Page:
International Group Aims to Help Children of Incarcerated Parents
More than half of U.S. prison inmates are parents of children under 18 years old, according to U.S. Department of Justice statistics from 2007. A new international group is looking to help the children of those incarcerated parents in the U.S. and abroad.
No matter the crime, children of those sent to jail are affected in big ways — often sharing the attitudes and behaviors of their imprisoned parents.
Ugandan Francis Ssuubi is one of the founders of the International Network for Children of Prisoners. He and dozens of human rights activists from all over the world will be meeting in Dallas next month to plan the network's launch.
Ssuubi says children of prisoners in Uganda face extreme dangers.
"People sacrifice children," says Ssuubi — and he is not speaking metaphorically.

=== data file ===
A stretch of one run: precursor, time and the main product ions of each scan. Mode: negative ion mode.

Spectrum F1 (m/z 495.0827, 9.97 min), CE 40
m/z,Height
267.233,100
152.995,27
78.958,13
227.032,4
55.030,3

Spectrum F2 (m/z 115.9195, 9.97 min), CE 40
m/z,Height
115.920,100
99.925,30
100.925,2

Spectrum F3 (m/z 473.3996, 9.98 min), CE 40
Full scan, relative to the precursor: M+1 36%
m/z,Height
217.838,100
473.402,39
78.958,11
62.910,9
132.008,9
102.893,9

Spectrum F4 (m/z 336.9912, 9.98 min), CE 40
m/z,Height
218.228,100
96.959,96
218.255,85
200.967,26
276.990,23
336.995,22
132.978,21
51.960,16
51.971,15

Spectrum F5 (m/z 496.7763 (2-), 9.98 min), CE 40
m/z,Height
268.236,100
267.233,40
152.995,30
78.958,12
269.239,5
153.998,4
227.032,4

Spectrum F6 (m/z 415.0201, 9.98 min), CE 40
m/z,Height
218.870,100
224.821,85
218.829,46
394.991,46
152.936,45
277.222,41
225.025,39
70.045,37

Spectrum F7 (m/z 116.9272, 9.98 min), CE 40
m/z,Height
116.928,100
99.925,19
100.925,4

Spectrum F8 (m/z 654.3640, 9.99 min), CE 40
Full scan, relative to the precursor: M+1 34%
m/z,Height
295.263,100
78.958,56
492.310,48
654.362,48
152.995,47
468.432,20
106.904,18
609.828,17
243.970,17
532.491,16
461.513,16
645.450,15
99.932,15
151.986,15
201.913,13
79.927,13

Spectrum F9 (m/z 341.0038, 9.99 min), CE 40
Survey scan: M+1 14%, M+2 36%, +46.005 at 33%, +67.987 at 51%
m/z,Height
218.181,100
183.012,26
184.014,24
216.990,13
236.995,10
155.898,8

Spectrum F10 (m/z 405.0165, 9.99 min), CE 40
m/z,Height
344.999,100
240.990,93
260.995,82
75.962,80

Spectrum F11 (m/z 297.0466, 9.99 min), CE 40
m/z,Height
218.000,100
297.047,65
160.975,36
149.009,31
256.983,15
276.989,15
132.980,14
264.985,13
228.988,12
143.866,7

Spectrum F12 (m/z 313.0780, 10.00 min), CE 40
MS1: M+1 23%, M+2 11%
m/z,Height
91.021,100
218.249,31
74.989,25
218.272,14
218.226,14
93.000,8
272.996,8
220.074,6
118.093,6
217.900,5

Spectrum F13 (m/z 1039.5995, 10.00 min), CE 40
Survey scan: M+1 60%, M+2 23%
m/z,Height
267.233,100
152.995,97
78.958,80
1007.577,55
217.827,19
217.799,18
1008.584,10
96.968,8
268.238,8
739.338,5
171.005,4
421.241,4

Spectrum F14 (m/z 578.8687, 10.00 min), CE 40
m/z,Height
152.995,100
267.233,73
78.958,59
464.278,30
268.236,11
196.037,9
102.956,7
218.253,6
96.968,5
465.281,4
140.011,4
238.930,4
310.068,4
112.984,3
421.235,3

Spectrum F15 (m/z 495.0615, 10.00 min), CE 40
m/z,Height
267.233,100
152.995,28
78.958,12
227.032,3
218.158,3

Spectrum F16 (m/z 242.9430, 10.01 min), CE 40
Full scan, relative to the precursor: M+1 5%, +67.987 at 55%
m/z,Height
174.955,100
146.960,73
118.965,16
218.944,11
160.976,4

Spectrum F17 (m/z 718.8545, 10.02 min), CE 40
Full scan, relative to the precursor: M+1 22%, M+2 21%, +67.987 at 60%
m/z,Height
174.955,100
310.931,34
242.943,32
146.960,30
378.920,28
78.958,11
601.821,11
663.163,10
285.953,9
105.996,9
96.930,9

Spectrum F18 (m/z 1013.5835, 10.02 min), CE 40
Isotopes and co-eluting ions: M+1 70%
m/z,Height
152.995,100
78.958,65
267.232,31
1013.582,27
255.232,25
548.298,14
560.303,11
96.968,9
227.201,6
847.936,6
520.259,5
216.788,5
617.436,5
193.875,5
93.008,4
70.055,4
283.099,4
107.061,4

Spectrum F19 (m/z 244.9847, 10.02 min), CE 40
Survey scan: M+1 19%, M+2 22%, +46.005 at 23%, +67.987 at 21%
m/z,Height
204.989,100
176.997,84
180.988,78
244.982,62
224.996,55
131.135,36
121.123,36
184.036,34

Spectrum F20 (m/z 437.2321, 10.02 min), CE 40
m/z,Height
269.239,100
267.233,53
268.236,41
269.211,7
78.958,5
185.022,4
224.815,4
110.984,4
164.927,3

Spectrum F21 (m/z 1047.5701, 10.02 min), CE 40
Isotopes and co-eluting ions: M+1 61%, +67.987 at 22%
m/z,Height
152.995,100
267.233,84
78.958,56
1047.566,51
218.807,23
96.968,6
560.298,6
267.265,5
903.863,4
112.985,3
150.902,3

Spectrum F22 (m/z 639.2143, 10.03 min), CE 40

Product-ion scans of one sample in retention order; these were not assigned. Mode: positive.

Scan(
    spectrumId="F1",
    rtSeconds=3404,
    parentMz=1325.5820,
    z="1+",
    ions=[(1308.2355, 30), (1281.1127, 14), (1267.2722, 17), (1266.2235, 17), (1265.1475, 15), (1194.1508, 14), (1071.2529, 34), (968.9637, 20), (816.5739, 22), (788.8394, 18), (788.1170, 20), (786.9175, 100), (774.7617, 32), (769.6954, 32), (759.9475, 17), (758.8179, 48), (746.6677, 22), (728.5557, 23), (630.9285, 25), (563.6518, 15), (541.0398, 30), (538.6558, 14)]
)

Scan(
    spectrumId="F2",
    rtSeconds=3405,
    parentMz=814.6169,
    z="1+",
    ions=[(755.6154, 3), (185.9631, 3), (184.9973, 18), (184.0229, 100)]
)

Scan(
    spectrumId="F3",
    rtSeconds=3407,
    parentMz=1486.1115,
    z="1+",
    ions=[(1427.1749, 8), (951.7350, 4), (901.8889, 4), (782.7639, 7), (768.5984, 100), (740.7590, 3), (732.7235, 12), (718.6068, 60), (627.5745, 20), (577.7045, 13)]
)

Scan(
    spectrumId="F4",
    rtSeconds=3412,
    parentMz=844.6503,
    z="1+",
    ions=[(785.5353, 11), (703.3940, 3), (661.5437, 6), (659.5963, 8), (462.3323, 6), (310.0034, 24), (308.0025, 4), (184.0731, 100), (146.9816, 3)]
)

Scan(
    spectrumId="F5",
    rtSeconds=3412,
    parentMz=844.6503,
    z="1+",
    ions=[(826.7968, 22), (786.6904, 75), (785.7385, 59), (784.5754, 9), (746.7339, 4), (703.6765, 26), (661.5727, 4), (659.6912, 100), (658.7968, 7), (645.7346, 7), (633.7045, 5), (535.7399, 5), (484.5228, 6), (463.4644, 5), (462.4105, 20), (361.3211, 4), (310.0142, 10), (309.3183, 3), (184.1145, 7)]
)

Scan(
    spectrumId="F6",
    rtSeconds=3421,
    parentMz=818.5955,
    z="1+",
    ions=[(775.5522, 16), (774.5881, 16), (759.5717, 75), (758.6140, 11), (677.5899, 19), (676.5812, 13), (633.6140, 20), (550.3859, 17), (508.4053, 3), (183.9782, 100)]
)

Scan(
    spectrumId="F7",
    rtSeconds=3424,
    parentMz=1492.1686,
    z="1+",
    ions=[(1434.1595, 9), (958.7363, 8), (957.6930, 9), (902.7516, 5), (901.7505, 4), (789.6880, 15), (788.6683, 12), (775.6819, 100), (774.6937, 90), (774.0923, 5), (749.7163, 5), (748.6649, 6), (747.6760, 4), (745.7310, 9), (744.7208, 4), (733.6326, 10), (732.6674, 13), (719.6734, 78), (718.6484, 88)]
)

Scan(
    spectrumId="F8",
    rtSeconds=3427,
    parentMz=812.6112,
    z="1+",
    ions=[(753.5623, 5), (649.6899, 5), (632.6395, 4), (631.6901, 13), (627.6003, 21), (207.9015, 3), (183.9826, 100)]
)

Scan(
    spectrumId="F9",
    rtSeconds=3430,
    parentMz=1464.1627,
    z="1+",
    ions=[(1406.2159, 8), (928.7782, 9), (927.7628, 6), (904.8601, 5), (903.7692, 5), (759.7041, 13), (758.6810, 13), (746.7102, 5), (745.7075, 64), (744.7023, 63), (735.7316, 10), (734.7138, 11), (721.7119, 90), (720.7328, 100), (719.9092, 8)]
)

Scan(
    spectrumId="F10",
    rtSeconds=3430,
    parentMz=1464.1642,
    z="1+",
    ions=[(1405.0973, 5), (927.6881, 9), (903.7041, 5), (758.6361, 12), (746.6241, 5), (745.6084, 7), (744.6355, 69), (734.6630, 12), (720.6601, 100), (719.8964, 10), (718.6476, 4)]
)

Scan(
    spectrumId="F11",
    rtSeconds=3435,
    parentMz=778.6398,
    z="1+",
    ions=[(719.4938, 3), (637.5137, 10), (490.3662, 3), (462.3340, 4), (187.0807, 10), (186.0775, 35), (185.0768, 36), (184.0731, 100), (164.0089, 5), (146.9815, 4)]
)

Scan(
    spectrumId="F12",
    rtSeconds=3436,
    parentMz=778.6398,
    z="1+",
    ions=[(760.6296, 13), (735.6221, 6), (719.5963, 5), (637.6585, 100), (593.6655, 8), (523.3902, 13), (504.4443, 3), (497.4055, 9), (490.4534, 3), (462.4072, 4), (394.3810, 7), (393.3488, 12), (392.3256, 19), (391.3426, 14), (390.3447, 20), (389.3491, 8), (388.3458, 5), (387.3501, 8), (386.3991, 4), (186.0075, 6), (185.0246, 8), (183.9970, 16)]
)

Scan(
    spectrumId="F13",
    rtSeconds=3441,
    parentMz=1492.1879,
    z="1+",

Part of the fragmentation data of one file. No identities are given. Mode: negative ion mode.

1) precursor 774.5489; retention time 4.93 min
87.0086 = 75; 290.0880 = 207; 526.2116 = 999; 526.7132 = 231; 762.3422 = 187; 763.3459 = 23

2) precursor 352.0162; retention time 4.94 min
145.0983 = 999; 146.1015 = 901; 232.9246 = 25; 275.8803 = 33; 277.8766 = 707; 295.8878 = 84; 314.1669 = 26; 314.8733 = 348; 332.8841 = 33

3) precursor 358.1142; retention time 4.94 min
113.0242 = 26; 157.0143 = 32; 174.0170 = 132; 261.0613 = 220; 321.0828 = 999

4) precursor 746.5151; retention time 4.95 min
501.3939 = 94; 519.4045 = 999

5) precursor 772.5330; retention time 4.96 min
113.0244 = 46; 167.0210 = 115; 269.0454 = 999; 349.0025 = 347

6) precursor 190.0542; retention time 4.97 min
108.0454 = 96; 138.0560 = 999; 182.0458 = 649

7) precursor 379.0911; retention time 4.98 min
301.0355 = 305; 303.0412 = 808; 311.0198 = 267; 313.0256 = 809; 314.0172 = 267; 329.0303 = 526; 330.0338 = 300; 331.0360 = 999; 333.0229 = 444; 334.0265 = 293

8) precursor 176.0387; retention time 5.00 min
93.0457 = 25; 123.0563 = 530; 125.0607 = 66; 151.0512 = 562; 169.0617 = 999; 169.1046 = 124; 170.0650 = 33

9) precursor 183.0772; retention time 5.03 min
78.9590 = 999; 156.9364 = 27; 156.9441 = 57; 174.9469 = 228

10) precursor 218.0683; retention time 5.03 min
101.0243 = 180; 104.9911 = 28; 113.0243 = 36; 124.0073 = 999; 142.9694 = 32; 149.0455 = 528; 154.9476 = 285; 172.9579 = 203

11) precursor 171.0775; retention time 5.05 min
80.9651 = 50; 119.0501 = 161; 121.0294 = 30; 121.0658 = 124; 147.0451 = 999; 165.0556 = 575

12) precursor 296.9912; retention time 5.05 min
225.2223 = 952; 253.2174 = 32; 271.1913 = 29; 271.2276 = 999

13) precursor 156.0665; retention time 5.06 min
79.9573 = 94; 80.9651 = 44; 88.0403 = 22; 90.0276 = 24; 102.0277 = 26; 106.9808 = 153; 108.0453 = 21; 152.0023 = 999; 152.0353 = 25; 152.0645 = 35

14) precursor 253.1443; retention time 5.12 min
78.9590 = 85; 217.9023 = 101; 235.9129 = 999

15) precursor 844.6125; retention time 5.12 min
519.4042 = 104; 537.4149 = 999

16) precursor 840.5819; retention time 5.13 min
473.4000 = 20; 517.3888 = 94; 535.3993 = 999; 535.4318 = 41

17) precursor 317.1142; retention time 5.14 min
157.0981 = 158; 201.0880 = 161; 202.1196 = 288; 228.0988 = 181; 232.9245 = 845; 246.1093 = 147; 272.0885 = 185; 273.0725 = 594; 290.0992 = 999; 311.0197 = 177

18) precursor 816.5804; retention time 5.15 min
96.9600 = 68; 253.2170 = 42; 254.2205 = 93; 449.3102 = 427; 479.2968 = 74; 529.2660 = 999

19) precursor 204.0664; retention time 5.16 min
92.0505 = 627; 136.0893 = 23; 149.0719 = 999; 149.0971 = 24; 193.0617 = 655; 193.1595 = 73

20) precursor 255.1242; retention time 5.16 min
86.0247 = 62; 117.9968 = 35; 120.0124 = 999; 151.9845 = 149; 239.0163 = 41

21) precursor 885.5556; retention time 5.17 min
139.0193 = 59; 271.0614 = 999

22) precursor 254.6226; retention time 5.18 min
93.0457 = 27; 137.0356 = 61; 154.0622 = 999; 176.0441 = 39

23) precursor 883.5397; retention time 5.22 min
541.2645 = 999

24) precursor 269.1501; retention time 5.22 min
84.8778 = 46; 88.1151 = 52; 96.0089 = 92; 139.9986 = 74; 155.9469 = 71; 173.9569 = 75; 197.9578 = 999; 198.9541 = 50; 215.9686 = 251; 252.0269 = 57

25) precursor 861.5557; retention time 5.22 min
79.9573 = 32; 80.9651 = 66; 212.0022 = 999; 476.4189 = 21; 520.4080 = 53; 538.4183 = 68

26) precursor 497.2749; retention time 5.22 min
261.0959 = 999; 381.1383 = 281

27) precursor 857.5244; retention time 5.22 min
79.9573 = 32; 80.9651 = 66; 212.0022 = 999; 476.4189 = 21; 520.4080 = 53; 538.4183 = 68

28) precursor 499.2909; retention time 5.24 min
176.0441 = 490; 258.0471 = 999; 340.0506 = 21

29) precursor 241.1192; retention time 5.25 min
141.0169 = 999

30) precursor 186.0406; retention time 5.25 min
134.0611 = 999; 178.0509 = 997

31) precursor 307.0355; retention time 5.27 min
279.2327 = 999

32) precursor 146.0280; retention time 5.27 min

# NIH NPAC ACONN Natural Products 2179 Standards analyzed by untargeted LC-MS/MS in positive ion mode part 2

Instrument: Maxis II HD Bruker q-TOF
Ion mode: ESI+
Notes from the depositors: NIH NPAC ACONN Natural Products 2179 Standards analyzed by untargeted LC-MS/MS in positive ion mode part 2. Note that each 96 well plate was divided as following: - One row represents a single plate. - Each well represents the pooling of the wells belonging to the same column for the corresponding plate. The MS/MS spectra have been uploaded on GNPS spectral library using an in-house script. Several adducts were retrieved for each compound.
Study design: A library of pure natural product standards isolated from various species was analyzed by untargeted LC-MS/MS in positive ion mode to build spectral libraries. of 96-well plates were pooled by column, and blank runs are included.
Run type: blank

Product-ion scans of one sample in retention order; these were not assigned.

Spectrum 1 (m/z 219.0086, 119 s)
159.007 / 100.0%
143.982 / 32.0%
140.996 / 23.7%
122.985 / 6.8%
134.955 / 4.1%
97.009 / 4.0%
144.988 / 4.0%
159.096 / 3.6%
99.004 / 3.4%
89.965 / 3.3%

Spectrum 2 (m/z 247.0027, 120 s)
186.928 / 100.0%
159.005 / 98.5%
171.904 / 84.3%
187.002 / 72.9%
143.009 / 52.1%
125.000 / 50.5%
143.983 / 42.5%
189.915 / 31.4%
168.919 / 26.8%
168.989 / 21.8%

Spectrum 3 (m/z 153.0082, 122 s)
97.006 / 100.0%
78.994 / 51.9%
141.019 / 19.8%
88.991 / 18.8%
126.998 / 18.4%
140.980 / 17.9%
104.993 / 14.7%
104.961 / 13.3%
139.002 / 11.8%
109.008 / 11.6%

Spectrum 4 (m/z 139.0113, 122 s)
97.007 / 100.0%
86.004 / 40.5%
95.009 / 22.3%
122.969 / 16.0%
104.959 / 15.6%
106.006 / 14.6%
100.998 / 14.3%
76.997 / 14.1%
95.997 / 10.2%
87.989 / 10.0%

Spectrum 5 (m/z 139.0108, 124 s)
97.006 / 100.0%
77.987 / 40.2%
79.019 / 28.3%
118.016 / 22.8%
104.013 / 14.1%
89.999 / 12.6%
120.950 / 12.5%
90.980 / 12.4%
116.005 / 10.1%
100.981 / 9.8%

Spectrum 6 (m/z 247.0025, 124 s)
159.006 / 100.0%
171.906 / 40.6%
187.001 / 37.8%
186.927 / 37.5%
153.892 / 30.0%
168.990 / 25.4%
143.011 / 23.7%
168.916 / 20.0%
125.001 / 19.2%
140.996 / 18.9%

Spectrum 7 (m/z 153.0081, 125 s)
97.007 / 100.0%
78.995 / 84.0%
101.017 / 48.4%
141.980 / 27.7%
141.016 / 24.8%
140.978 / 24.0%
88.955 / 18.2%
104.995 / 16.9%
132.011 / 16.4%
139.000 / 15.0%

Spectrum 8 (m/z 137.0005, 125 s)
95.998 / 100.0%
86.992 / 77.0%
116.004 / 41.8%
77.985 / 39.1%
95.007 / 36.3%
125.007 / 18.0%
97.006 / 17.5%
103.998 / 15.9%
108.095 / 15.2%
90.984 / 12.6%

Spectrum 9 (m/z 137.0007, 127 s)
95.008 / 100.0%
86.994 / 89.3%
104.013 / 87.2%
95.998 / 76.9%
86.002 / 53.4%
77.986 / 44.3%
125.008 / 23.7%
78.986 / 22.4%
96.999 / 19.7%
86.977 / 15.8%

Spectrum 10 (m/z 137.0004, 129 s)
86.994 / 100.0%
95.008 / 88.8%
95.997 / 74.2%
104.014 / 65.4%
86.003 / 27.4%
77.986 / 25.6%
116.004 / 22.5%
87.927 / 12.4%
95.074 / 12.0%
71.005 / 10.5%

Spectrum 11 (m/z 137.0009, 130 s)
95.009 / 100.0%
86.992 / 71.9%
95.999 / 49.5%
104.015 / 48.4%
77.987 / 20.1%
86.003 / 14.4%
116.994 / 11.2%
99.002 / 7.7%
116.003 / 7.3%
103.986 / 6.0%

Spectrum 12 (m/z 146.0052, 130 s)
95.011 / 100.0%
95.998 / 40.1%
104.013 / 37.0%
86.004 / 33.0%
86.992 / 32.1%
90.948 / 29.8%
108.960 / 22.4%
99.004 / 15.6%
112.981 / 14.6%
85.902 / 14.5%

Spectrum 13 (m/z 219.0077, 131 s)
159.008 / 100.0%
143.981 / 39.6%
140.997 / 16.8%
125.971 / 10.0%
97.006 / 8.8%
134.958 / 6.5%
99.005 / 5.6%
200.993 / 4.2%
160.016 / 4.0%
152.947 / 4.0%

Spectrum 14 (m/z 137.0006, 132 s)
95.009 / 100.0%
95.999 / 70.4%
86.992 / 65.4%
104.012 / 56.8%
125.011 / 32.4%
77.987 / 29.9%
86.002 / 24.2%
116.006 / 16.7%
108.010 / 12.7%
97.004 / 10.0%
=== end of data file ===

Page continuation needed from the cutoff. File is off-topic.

"The children of prisoners are most likely to be sacrificed in rituals, murdered. Which would not be the same in the United States, you see?"
In the U.S., children of prisoners have a very tough life, but they are not sacrificed. They may go live with relatives or go into the foster care system. Some get adopted. Still, their trials cannot be downplayed.
According to the U.S. Department of Health and Human Services, children of incarcerated parents are seven times more likely to someday be incarcerated themselves.
That's why Ssuubi wants international organizations to pay attention.
"We want to have NGO status at the United Nations in New York [and] in Geneva at the Human Rights Council, because the issues that [we] are talking about touch on human rights for these children, who are forgotten."
And with one of the highest incarceration rates in the nation, many of those "forgotten" children live right here in Texas.